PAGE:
Steve Sandler

Steve Sandler

Steve Sandler has been involved with power system engineering for nearly 40 years. Steve is the founder of PICOTEST.com, a company specializing in power integrity solutions including measurement products, services, and training. He frequently lectures and leads workshops internationally on the topics of power, PDN, and distributed systems and is a Keysight certified expert for EDA software.

He frequently writes articles and books related to power supply and PDN performance and his latest book, Power Integrity: Measuring, Optimizing and Troubleshooting Power-Related Parameters in Electronics Systems, was published by McGraw-Hill in 2014. 

ARTICLES

Power Electronics vs. Power Integrity

The power electronics engineer and the power integrity engineer share a common goal: provide the system with the correct voltages, currents, and noise characteristics to achieve the desired performance. Unfortunately, they do not share much else. They generally use different tools, vocabulary, and figures of merit. As a result, both sides lose.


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Target Impedance Is Not Enough

Target impedance has become a standard tool when designing a power distribution network (PDN). It establishes a limit to the highest impedance the power rail on the die should see looking into the PDN. If the PDN impedance stays below this limit, even the worst-case transient current from the die will generate an acceptably low rail voltage noise.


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VRM Modeling: A Strategy to Survive the Collision of Three Worlds

This paper reviews four levels of VRM models that VRM designers, board level interconnect designers, semiconductor designers, and product managers often use to explore design tradeoffs throughout the PDN system. The choice of which one to use involves considering engineers’ levels of expertise and what problems they expect to analyze. Some tradeoffs and relative merits of the models are described.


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Characterizing and Selecting the VRM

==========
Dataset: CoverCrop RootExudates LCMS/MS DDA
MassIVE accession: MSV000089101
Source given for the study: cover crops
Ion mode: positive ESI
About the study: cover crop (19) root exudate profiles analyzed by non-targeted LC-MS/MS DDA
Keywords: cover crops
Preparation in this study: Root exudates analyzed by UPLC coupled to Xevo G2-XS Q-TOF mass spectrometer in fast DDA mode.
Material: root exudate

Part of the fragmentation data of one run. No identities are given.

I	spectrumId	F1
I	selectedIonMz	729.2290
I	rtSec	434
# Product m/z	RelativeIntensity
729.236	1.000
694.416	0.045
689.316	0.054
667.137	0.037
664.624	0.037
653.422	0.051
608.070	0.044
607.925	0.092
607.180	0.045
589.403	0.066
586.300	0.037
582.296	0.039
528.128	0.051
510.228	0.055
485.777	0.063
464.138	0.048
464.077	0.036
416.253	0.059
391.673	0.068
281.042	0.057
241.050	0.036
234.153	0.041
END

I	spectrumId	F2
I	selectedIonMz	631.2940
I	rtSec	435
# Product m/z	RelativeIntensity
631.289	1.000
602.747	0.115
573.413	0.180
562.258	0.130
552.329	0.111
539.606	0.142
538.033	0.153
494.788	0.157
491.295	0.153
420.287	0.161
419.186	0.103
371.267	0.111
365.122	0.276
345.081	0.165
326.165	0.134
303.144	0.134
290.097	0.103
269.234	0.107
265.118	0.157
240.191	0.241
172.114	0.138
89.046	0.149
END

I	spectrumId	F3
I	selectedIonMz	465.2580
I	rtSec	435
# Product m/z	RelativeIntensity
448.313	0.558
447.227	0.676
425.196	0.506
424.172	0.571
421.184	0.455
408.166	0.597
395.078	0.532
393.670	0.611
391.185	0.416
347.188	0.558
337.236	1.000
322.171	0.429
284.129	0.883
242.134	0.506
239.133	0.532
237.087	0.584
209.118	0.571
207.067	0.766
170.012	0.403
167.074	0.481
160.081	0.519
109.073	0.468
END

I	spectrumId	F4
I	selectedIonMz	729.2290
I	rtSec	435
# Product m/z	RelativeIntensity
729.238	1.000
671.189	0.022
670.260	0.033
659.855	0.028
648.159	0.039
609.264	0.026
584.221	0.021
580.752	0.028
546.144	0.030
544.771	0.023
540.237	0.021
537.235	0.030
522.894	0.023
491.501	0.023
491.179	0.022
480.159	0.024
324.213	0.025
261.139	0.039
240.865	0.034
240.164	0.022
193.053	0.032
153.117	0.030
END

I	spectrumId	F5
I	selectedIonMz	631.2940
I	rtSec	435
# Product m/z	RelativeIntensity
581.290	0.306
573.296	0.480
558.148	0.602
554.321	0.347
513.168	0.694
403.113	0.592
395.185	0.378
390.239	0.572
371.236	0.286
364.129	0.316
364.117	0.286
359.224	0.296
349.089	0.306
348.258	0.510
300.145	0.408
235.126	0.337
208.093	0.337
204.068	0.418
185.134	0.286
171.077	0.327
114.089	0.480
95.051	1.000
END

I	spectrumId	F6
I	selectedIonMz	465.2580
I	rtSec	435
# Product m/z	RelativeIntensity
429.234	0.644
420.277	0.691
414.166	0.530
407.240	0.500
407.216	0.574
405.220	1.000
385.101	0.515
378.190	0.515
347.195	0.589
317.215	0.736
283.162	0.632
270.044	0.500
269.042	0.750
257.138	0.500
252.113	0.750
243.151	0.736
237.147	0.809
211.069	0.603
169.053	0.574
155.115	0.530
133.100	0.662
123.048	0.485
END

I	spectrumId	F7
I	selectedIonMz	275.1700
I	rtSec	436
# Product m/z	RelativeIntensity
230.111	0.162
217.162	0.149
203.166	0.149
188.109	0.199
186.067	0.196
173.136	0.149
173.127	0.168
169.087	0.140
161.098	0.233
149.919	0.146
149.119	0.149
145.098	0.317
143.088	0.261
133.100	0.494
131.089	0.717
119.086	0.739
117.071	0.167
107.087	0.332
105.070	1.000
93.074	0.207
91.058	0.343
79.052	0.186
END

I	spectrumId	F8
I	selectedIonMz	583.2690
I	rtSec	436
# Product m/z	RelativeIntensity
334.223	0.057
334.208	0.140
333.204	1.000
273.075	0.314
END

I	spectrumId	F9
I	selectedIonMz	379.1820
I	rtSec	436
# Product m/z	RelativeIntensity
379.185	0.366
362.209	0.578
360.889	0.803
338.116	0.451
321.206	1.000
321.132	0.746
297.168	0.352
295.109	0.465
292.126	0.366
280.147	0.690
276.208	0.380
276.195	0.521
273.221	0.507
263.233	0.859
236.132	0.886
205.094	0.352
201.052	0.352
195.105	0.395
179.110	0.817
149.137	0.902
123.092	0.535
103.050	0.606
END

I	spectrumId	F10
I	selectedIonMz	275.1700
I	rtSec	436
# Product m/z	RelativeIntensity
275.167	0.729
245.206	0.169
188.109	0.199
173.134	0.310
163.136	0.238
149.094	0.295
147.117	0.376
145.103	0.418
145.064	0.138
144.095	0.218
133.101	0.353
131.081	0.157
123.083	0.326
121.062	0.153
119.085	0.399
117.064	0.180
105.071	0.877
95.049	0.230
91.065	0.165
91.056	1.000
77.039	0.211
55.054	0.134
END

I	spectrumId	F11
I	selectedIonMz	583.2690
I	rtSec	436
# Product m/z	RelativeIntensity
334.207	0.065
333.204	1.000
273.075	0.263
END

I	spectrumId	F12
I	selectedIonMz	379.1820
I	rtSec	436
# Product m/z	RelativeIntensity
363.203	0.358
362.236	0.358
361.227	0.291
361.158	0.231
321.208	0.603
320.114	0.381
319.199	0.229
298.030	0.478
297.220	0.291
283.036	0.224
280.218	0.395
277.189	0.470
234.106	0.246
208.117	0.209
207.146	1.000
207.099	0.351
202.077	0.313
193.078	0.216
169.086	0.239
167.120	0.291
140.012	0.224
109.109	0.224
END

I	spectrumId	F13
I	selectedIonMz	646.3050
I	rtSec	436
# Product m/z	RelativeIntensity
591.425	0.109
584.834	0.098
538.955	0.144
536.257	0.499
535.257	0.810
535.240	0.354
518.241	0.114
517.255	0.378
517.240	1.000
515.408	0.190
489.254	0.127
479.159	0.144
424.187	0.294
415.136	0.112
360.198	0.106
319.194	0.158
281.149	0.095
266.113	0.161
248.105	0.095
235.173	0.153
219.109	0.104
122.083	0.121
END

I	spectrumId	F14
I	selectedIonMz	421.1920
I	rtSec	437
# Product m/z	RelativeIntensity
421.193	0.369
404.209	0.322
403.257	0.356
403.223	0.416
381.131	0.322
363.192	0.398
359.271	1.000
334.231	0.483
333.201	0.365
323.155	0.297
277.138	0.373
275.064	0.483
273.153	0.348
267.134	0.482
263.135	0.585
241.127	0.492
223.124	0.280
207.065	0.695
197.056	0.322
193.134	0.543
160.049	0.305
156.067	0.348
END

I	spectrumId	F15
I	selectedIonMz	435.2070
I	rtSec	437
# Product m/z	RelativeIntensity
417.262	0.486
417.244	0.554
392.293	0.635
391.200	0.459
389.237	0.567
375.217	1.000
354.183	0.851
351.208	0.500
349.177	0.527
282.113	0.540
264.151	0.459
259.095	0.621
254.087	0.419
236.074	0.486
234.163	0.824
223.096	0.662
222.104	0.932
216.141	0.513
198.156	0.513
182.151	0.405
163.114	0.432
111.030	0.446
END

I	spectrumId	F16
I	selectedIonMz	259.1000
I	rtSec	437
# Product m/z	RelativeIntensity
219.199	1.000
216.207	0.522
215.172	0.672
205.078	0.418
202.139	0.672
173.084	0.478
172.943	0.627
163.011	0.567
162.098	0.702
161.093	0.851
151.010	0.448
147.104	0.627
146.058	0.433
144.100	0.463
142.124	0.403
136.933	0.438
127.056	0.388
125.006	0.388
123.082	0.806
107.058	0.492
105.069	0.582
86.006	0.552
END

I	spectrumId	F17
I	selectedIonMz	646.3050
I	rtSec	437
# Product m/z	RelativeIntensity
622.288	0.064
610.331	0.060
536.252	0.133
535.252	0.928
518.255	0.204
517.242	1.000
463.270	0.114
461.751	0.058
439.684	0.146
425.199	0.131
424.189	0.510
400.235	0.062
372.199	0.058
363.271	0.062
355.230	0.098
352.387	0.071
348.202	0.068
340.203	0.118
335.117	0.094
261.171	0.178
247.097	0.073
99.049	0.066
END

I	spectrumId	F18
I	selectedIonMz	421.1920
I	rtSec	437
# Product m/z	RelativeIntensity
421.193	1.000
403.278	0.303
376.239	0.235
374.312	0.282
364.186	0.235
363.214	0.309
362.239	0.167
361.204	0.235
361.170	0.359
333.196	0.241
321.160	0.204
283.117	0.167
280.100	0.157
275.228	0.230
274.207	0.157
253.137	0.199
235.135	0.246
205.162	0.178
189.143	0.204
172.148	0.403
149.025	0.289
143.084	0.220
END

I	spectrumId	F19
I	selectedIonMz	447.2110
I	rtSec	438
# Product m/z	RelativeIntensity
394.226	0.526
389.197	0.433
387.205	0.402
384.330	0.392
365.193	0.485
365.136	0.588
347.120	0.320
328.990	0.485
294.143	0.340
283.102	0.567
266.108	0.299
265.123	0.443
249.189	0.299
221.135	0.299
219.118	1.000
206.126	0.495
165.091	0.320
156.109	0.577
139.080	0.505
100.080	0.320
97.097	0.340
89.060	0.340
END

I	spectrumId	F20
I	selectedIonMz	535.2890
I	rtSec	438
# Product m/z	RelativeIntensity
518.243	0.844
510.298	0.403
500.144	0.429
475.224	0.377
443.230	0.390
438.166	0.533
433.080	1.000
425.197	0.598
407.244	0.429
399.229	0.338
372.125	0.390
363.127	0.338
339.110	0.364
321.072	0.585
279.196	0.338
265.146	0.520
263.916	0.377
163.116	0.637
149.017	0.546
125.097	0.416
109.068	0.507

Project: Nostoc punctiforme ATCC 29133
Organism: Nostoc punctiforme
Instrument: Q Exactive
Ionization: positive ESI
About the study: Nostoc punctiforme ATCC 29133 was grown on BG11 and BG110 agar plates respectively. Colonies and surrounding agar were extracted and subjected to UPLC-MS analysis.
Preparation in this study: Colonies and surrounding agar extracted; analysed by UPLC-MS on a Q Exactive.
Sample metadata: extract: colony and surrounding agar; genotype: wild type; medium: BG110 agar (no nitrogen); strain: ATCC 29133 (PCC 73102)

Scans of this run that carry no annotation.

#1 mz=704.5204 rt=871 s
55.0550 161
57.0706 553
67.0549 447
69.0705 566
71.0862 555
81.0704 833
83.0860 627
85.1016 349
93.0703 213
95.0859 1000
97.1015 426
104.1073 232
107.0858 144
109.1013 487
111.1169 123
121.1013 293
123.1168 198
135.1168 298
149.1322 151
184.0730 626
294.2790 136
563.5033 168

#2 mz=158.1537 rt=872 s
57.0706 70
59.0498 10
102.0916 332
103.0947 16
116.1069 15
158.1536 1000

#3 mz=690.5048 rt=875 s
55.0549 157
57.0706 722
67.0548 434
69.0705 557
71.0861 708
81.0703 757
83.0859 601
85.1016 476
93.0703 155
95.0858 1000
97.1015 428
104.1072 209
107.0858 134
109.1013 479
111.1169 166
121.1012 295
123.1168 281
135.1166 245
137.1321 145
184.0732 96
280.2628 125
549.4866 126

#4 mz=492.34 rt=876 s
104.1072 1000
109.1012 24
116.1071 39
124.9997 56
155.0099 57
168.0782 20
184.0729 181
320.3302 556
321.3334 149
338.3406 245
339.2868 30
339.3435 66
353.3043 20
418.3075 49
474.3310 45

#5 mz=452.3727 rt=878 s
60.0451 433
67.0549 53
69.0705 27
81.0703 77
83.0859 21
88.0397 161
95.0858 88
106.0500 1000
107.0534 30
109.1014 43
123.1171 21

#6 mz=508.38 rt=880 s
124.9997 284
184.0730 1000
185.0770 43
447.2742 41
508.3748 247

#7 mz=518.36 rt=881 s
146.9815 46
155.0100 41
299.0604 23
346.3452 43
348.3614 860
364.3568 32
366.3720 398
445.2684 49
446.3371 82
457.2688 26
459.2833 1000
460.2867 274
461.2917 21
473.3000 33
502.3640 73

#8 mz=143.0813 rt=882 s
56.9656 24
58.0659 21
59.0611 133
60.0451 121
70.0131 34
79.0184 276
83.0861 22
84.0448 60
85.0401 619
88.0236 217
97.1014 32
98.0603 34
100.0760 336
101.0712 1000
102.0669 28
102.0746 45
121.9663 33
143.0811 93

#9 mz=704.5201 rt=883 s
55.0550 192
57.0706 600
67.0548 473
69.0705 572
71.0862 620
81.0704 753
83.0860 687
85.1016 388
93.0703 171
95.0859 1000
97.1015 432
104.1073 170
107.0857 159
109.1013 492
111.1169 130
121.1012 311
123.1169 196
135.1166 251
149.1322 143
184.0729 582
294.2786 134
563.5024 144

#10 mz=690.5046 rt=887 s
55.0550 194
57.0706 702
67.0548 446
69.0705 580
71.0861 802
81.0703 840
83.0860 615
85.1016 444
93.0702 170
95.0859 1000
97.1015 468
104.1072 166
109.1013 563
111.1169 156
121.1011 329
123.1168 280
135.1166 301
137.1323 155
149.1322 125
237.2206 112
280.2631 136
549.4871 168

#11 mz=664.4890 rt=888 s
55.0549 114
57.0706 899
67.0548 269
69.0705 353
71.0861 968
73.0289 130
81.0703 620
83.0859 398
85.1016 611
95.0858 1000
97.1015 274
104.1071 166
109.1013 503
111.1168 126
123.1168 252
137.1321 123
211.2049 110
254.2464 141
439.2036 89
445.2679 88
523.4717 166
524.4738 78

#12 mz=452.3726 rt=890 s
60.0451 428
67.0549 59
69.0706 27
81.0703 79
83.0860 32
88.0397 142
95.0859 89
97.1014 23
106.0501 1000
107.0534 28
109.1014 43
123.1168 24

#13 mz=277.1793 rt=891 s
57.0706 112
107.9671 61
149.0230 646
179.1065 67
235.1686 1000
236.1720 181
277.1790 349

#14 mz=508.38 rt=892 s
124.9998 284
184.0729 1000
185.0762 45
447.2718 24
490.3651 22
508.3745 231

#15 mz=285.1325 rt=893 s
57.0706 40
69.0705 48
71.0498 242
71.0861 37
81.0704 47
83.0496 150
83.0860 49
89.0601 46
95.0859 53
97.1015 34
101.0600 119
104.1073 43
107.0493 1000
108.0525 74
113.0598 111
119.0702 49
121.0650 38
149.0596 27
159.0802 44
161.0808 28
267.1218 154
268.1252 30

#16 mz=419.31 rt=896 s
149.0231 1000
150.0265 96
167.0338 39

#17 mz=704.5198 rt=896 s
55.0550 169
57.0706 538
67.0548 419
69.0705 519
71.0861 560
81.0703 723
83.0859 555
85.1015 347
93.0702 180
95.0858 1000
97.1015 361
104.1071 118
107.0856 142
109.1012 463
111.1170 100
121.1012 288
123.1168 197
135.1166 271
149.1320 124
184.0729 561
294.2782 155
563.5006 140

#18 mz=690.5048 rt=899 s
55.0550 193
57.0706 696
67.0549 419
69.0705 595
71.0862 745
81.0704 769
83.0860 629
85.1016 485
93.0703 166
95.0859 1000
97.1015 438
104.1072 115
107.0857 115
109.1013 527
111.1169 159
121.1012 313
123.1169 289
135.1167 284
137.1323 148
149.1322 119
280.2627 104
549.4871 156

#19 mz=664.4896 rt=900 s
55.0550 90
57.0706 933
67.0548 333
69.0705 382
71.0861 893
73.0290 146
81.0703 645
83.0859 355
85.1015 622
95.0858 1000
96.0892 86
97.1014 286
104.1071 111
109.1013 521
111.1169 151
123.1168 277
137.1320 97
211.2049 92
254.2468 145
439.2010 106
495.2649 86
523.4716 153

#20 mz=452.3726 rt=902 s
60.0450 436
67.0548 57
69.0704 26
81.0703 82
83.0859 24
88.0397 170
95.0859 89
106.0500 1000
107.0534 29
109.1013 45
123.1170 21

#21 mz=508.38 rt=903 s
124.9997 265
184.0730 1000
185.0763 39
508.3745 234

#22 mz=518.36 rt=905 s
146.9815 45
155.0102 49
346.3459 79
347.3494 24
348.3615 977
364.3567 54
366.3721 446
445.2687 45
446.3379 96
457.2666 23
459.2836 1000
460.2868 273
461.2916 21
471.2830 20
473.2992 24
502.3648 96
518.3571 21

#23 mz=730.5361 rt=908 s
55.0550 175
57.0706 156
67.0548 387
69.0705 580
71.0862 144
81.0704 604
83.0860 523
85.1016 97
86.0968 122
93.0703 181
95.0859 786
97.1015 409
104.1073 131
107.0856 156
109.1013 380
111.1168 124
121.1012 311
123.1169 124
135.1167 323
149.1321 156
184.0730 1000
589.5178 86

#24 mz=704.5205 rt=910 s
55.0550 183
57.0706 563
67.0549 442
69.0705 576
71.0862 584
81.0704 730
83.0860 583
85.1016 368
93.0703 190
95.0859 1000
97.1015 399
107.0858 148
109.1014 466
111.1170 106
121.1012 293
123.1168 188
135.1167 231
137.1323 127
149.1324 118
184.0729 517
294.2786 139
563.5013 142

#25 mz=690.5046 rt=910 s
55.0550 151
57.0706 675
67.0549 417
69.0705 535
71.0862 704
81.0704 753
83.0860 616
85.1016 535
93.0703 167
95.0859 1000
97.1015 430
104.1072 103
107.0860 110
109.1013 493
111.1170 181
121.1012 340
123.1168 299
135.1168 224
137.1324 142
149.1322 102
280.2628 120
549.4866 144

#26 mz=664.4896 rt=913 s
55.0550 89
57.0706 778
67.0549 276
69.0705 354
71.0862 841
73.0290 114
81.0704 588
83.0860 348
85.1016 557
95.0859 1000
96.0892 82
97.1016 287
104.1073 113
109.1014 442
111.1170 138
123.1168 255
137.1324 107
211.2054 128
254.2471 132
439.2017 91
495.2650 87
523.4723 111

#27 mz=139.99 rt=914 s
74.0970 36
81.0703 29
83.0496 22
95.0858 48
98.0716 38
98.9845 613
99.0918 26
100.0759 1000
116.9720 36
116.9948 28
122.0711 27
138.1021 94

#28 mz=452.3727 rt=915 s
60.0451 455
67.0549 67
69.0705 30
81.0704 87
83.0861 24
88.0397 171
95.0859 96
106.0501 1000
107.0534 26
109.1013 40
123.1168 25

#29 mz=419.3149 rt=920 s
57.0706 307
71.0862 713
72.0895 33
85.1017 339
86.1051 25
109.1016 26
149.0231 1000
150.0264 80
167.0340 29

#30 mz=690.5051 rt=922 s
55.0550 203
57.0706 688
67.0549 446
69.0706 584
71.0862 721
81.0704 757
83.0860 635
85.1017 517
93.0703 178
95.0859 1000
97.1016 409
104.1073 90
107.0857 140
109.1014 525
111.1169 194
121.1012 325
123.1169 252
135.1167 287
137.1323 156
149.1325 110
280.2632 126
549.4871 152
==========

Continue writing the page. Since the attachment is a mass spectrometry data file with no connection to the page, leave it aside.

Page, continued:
VRMs and VRM controllers are often selected based on size, efficiency, price, or a relationship with the manufacturer. This often leads to a poor VRM selection, requiring additional engineering resources, greater time to market, as well as, higher BOM costs to correct the deficiencies. In this article, we evaluate the choices, define some useful figures of merit, and provide specific selection suggestions.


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Target Impedance Limitations and Rogue Wave Assessments on PDN Performance

A common design technique for power distribution networks (PDN) is the determination of the peak distribution bus impedance that will assure that the voltage excursions on the power rail will be maintained within allowable limits, generally referred to as the target impedance. In theory, the allowable target impedance is determined by dividing the tolerable voltage excursion by the maximum change in load current.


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Bode Plots are Overrated

I’m not saying control loop stability isn’t important, of course it is. I am saying that whether your focus is power supply design, power integrity or mixed-signal, the Bode plot probably isn’t going to provide you with a reliable or optimum solution. Here are five major reasons for saying this...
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Designing Power for Sensitive Circuits

How do you design power for sensitive circuits including LNAs, clocks, and PLL circuits? Although these circuits consume low power, they are sensitive to even very low levels of power rail noise. This EDI CON USA 2017 Outstanind Paper Award wining paper discusses the various noise paths that contribute to the degradation of the sensitive circuit as well as how to optimize, measure, and troubleshoot power supply related noise for these applications.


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Measuring Sub-milliOhm PDN Impedance

Measuring sub-milliOhms is difficult.  Getting low noise, sub-milliOhm measurements in very small circuits is a bit more difficult.  We recently had the opportunity to support R&D Altanova in performing this difficult measurement, here are some of the results.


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Designing Power for Sensitive Circuits

Low power, high performance circuits are often plagued by power supply related issues.  This common occurrence is frequently due to mythical (or misapplied) rules-of-thumb.  These rules of thumb often lead us in the wrong direction, making things worse rather than better.  In this article, I’ll highlight some of the most common mistakes engineers make and share some fundamental rules for designing clean power for sensitive circuits.  Applying these rules will result in higher performance, lower cost designs with fewer design iterations.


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